And what do we have here? The first novel in a crime series by a new French writer, Jean-Luc Bannalec? Well, not quite, for most literary journalists are agreed that M Bannelec is in fact Jörg Bong, a top German publisher who has been doing a bit of moon-lighting by creating the somewhat grumpy police detective Commissaire Dupin. One thing for sure, Bannalec/Bong has scored a hit across Europe with Death in Pont-Aven and any fan of Inspector Maigret will find Dupin a worthy successor to Georges Simenon’s fictional detective. There are even back references to Maigret for the book opens with Commissaire Dupin enjoying coffee and croissants in the Amiral Hotel, which featured in Simenon’s Yellow Dog (interestingly enough, a real restaurant in Concarneau, which to this day features a “Maigret Menu“).
I spent four very pleasant days reading this book, with memories of several visits to Brittany, the scene of this fictional crime. Brittany is a remarkable place, steeped in atmosphere with incredible beauty around every coastal corner. The pretty villages, white-sanded coves, the off-shore islands and countless fishing boats, the exquisite sea-food and tons of typical French charm . . . I could go on, but it’s enough to say that it’s a region I love and this book put me in a holiday mood despite the vicious murder of a 91-year-old man that took place in its first few pages.
The elderly hotelier found dead from a knife wound on his restaurant floor is Pierre-Louis Pennec, a stalwart of the village of Pont-Aven where he has lived all his life in the hotel founded by his grand-parents. His grand-mother founded the hotel and with her generous hospitality rapidly befriended various painters including Paul Gauguin. Summer artists retreats took place in the village and before long, the Pont-Aven school of artists, became known for their paintings of Breton interiors and landscapes, packed full of local atmosphere.
Pierre-Louis Pennec, a pillar of the community, had continued his forbears love of art and had amassed a huge collection of paintings, many of which were on display in the restaurant. Commissaire Dupin finds out that fortunately they are mainly copies, for the value of the originals would be astronomic. However, why did the hotelier install a state-of-the-art air-conditioning system to make sure that these prints were preserved for posterity?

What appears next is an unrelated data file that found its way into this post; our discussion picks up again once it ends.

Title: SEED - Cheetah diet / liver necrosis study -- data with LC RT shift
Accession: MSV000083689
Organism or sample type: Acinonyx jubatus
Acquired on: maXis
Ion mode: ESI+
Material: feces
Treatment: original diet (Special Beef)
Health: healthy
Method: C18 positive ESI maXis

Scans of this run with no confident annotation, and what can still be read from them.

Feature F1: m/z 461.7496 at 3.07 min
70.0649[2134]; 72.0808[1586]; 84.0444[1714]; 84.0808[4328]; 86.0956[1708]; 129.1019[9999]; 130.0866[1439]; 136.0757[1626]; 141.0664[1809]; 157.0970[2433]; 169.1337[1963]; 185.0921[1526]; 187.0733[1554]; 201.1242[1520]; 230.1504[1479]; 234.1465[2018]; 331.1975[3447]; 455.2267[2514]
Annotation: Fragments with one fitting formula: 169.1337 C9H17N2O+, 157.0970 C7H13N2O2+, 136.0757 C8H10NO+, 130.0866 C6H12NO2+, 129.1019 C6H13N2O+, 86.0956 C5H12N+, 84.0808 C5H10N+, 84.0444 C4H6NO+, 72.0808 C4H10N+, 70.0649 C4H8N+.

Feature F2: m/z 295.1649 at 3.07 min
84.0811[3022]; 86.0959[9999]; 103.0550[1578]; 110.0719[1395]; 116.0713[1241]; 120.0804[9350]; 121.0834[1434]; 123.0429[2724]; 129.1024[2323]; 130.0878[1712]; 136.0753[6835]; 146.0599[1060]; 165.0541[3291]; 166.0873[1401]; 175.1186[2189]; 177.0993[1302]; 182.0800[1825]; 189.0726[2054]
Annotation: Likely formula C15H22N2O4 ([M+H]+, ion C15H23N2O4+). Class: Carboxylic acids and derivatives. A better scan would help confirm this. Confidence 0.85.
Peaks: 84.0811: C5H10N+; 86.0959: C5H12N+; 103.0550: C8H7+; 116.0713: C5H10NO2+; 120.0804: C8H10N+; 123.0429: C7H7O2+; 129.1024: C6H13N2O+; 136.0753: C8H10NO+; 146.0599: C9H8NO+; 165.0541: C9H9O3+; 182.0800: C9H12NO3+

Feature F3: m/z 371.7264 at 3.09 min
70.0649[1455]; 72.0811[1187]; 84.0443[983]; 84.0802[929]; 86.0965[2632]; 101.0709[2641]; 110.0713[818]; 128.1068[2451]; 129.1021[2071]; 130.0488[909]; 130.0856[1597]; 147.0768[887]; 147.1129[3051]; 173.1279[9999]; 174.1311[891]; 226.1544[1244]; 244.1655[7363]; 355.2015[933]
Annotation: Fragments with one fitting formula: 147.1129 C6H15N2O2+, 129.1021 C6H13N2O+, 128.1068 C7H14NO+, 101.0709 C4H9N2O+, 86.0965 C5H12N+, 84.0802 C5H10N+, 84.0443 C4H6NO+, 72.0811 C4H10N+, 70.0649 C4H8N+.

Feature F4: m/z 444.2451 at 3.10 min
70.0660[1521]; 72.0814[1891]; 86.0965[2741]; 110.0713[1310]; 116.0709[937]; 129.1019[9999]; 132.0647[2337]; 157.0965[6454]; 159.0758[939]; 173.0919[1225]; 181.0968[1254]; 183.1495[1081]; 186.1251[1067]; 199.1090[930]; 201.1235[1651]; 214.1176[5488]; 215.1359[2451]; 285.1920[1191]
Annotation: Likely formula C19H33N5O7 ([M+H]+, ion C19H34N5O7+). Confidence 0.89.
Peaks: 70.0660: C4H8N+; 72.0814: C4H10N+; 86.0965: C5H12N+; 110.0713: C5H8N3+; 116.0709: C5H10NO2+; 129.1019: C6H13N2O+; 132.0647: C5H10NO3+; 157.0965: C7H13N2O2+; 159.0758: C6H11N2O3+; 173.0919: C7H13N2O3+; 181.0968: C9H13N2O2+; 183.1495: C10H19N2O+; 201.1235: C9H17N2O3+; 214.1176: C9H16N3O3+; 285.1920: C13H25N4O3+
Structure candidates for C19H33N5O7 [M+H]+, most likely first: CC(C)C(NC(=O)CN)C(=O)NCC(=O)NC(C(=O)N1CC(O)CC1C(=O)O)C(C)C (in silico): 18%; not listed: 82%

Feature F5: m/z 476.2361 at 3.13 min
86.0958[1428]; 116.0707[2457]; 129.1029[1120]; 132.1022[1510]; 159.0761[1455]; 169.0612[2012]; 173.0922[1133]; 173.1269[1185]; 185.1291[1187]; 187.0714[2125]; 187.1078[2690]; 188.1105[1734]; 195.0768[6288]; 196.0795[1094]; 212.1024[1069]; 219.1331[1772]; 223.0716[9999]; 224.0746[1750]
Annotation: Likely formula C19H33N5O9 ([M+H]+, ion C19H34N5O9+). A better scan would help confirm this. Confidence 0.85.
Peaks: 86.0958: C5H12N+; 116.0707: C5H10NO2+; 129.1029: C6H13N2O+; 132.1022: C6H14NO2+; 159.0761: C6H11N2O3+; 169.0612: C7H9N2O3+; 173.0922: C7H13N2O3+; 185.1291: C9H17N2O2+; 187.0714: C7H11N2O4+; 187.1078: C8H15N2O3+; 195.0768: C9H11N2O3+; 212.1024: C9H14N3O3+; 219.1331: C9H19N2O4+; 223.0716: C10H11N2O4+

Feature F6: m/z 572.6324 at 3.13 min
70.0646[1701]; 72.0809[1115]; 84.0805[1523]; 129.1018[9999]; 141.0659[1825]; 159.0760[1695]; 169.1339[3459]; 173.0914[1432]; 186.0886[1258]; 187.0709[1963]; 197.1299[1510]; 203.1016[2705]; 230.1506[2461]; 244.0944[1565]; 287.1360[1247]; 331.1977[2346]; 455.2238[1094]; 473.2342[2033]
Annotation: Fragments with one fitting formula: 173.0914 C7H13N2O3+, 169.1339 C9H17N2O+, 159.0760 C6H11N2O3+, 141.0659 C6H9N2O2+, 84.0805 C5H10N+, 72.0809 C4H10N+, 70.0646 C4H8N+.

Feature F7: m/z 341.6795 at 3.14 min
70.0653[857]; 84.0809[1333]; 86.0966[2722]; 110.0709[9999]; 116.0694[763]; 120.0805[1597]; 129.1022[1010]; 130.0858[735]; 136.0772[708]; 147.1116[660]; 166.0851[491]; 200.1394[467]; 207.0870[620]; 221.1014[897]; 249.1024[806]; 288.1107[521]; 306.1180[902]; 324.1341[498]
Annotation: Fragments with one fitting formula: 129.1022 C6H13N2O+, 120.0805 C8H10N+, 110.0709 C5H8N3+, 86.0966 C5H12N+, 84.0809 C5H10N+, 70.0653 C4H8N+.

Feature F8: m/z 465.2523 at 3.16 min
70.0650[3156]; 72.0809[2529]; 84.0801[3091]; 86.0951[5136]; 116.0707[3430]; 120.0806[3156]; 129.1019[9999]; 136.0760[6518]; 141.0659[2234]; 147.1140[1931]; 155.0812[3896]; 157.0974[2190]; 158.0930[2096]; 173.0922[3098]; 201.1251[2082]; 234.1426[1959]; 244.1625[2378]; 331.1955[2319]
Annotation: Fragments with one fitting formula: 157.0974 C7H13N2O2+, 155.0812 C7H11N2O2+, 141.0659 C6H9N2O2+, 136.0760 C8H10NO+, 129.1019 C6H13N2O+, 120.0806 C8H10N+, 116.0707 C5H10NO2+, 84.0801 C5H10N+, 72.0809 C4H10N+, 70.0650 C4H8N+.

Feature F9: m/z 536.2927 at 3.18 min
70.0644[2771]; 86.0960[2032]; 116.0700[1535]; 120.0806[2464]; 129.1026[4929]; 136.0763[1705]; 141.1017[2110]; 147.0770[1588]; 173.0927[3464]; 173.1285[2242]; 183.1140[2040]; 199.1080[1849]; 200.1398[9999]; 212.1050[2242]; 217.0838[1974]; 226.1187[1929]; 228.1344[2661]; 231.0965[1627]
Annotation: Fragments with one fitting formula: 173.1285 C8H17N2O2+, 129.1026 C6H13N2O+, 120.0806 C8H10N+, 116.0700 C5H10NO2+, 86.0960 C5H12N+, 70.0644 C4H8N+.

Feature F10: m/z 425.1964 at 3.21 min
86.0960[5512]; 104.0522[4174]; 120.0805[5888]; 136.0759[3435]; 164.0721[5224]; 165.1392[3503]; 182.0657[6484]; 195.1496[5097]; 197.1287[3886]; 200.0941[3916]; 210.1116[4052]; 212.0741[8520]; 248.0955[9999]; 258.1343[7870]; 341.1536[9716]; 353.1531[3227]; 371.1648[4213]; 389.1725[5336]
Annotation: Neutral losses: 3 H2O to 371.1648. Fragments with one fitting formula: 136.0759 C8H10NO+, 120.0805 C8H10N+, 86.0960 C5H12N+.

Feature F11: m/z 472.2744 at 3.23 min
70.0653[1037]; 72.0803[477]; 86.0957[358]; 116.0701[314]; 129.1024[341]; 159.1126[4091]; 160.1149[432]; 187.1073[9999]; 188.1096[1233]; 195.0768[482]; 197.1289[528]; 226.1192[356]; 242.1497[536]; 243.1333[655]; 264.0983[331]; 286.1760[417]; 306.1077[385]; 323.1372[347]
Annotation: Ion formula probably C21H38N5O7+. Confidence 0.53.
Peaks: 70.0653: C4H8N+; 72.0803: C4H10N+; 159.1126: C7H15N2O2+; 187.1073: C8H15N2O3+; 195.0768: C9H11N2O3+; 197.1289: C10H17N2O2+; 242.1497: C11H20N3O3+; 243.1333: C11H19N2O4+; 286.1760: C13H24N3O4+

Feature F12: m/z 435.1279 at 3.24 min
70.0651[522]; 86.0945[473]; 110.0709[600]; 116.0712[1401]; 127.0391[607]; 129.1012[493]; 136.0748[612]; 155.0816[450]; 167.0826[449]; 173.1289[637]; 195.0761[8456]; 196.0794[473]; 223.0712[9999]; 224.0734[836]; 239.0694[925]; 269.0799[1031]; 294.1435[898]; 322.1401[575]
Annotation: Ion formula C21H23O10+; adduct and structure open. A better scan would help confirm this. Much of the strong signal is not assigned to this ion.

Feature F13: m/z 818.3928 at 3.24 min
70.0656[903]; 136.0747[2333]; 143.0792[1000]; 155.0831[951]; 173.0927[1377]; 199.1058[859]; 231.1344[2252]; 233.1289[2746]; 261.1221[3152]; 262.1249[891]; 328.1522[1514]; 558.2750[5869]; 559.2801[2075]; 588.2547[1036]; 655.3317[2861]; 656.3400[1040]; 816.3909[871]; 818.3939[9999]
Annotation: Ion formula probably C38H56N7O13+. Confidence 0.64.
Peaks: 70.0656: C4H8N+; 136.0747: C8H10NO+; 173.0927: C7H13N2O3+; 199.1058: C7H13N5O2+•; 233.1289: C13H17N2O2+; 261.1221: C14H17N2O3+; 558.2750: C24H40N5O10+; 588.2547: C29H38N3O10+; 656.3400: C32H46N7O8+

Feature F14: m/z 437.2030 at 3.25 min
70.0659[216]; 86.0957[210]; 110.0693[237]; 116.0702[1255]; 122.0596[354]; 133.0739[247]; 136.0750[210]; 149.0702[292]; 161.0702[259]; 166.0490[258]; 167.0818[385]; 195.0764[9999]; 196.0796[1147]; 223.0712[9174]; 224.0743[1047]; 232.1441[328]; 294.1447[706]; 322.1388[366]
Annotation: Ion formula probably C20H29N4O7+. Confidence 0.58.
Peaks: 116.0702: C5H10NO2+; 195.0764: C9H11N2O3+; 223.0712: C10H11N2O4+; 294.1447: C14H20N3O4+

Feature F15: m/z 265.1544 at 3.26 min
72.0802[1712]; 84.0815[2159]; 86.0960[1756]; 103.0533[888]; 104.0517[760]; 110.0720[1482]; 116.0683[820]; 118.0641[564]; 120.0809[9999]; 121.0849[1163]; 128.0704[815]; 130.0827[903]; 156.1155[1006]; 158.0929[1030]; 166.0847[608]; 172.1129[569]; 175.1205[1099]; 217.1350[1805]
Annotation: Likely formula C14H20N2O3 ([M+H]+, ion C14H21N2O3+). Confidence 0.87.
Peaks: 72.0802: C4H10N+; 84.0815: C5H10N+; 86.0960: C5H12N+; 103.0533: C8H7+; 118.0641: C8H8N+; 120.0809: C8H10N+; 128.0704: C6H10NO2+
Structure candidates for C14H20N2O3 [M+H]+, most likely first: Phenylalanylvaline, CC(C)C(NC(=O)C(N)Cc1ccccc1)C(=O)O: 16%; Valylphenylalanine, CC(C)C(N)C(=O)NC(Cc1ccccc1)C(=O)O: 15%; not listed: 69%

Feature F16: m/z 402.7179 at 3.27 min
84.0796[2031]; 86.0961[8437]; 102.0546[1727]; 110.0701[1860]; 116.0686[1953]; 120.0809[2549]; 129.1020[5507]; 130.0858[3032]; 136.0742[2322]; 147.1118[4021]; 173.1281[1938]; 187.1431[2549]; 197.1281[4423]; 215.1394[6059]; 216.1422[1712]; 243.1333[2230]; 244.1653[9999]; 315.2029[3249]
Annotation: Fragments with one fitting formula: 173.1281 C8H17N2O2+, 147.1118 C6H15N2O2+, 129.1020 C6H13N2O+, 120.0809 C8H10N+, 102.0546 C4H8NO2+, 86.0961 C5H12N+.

Dupin interviews the hotel staff, beginning with Madame Lajoux, Pennec’s right-hand woman, who has been made distraught by the death of her mentor (and lover?). She provides Dupin with a potted history of the hotel and the background to the staff. We learn about Pennec’s family, who are set to inherit a considerable sum of money at his death, and also the local art society who have benefited from substantial donations from Monsieur Pennec. With Pennec being a man of such advanced years surely his days are numbered anyway? In any case it soon become clear that there are plenty of vultures hovering around Monsieur Pennec’s estate.
The charm of this book for me was the bucket-loads of Breton atmosphere. Reading this book was like going on holiday to this exceptionally beautiful part of France. The book contains plenty of local colour in the various characters Commissaire Dupin interviews. The author also likes to describe mouth-watering meals in little restaurants by the sea or hidden away up winding lanes. The whole ambience of the book is so charming that the gruesome facts of the murder seem to be lost among the descriptions of Pont-Aven’s eccentric population living in their authentic Breton interiors. This is surely an ideal book to be made into a film.
This book would never claim to be great literature but it is skilfully written in the form of a classic detective story. As head of a publishing house, obviously the author knows what he is doing and no doubt was able to draw on the best editors and advisors to make sure that no detail is incorrect or clue misplaced. Commissaire Dupin has all the characteristics of a great fictional detective with his own oblique way of working which infuriates his colleagues. I very much hope that more books follow and I think Hesperus Press are on to a winner here.
I will finish this review by including a painting which comes from Paul Gauguin’s time in Pont-Auven.